Growth characteristics of ChimeriVax-DEN2 vaccine virus in Aedes aegypti and Aedes albopictus mosquitoes.

Barbara W JohnsonDivision of Vector-Borne Infectious Diseases, National Center for Infectious Diseases, Centers for Disease Control and Prevention, Fort Collins, Colorado 80522, USA.

Search for other papers by Barbara W Johnson in
Current site
Google Scholar
PubMed
Close
,
Trudy V ChambersDivision of Vector-Borne Infectious Diseases, National Center for Infectious Diseases, Centers for Disease Control and Prevention, Fort Collins, Colorado 80522, USA.

Search for other papers by Trudy V Chambers in
Current site
Google Scholar
PubMed
Close
,
Mary B CrabtreeDivision of Vector-Borne Infectious Diseases, National Center for Infectious Diseases, Centers for Disease Control and Prevention, Fort Collins, Colorado 80522, USA.

Search for other papers by Mary B Crabtree in
Current site
Google Scholar
PubMed
Close
,
Tejal R BhattDivision of Vector-Borne Infectious Diseases, National Center for Infectious Diseases, Centers for Disease Control and Prevention, Fort Collins, Colorado 80522, USA.

Search for other papers by Tejal R Bhatt in
Current site
Google Scholar
PubMed
Close
,
Farshad GuirakhooDivision of Vector-Borne Infectious Diseases, National Center for Infectious Diseases, Centers for Disease Control and Prevention, Fort Collins, Colorado 80522, USA.

Search for other papers by Farshad Guirakhoo in
Current site
Google Scholar
PubMed
Close
,
Thomas P MonathDivision of Vector-Borne Infectious Diseases, National Center for Infectious Diseases, Centers for Disease Control and Prevention, Fort Collins, Colorado 80522, USA.

Search for other papers by Thomas P Monath in
Current site
Google Scholar
PubMed
Close
, and
Barry R MillerDivision of Vector-Borne Infectious Diseases, National Center for Infectious Diseases, Centers for Disease Control and Prevention, Fort Collins, Colorado 80522, USA.

Search for other papers by Barry R Miller in
Current site
Google Scholar
PubMed
Close

The chimeric yellow fever (YF) 17D-dengue type 2 (ChimeriVax-DEN2) vaccine virus developed by Acambis, Inc. (Cambridge, MA) contains the prM and E genes of wild-type (wt) dengue 2 (DEN-2) (strain PUO-218) virus in the YF vaccine virus (strain 17D) backbone. The potential of ChimeriVax-DEN2 virus to infect and be transmitted by Aedes aegypti, the principal DEN and YF virus mosquito vector, and Aedes albopictus, a species that occurs in areas of active transmission of YF and DEN viruses, was evaluated. Mosquitoes were intrathoracically (IT) inoculated with virus or were fed a virus-laden blood meal, and the replication kinetics of ChimeriVax-DEN2 were compared with the wt DEN-2 and YF 17D vaccine viruses. Replication of YF 17D virus is attenuated in cultured Ae. albopictus C6/36 mosquito cells and in Ae. aegypti and Ae. albopictus mosquitoes. Growth of ChimeriVax-DEN2 virus similarly was restricted in C6/36 cells and in mosquitoes. ChimeriVax-DEN2 replicated in 56% of IT inoculated Ae. aegypti, and virus disseminated to head tissue in 36%, with a mean viral titer of 1.8 log10 PFU/mosquito. Of mosquitoes, 16% of Ae. aegypti and 24% of Ae. albopictus were infected 14 days after a blood meal containing ChimeriVax-DEN2, but virus did not disseminate to head tissue. In contrast, DEN-2 replicated in all IT inoculated and orally infected Ae. aegypti (mean titer 5.5 log10 PFU/mosquito), and virus disseminated to head tissue in 95%. Of Ae. albopictus, 84% were infected after a blood meal containing DEN-2 virus; dissemination occurred in 36%. Replication of ChimeriVax-DEN2 virus in mosquitoes corresponded to that of YF 17D vaccine virus, which is restricted in its ability to infect and replicate in mosquitoes. Therefore, transmission of ChimeriVax-DEN2 virus by vector mosquitoes is unlikely.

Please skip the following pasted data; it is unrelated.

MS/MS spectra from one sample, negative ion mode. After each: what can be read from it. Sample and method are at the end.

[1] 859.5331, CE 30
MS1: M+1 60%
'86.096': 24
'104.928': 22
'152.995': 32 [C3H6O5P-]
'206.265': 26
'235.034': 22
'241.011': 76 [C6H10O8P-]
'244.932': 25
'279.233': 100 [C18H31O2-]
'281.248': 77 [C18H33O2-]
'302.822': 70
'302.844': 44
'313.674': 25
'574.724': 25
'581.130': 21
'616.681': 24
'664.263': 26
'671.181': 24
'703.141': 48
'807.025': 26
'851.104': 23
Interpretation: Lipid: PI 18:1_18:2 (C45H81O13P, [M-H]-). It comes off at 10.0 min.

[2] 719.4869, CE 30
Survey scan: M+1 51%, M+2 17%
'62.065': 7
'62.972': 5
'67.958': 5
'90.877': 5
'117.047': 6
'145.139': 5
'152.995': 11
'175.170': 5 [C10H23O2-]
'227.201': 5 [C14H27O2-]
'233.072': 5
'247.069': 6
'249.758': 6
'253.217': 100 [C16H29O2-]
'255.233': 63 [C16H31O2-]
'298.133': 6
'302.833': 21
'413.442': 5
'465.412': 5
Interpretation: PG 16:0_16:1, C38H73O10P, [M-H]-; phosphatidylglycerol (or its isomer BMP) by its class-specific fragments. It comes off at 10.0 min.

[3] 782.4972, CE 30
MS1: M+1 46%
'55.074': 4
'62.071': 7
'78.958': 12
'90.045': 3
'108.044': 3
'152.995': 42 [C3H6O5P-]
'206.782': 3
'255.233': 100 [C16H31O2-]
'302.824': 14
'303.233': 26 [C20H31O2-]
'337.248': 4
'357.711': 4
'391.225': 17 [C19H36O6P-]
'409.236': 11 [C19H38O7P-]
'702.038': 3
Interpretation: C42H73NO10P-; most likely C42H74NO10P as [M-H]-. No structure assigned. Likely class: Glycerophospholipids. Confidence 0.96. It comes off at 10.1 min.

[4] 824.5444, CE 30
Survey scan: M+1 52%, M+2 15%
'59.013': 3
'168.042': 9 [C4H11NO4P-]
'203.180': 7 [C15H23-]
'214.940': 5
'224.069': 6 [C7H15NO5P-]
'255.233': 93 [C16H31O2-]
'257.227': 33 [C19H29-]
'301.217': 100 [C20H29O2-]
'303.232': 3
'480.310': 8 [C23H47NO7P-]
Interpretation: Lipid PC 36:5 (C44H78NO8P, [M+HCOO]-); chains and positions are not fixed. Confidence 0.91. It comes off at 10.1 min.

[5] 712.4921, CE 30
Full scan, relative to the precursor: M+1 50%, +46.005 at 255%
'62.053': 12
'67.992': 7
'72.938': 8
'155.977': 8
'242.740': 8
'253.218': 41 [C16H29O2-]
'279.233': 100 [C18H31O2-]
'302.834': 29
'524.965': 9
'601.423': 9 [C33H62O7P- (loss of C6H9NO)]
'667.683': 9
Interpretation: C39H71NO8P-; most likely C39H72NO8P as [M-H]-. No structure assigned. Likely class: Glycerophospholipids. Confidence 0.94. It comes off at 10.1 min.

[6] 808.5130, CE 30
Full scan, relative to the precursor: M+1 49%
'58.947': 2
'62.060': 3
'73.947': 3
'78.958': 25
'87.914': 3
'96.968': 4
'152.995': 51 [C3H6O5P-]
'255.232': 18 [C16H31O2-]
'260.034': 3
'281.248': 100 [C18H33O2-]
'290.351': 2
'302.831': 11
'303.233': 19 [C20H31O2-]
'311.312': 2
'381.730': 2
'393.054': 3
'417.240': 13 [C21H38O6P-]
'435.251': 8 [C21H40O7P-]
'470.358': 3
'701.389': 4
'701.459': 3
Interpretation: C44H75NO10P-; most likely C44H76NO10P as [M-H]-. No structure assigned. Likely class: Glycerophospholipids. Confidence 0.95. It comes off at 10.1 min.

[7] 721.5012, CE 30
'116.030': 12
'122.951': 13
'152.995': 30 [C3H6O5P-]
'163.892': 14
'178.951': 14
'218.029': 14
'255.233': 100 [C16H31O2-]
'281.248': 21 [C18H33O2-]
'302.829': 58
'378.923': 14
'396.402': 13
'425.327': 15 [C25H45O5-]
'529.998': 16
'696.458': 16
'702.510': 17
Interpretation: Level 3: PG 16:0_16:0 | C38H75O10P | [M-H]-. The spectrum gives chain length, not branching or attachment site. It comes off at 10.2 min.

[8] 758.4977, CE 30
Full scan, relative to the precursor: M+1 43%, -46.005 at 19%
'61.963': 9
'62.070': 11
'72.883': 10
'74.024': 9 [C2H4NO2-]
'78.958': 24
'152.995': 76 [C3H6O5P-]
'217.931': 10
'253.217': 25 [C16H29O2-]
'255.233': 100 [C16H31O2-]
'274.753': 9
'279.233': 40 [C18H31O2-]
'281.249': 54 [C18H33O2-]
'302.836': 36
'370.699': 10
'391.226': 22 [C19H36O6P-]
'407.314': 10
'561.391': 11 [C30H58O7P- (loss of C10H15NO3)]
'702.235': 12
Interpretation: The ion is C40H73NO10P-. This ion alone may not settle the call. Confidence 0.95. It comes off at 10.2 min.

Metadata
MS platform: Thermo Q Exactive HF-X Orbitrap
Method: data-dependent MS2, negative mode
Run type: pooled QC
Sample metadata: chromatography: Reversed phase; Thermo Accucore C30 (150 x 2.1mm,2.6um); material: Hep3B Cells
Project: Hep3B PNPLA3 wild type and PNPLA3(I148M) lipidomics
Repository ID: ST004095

Save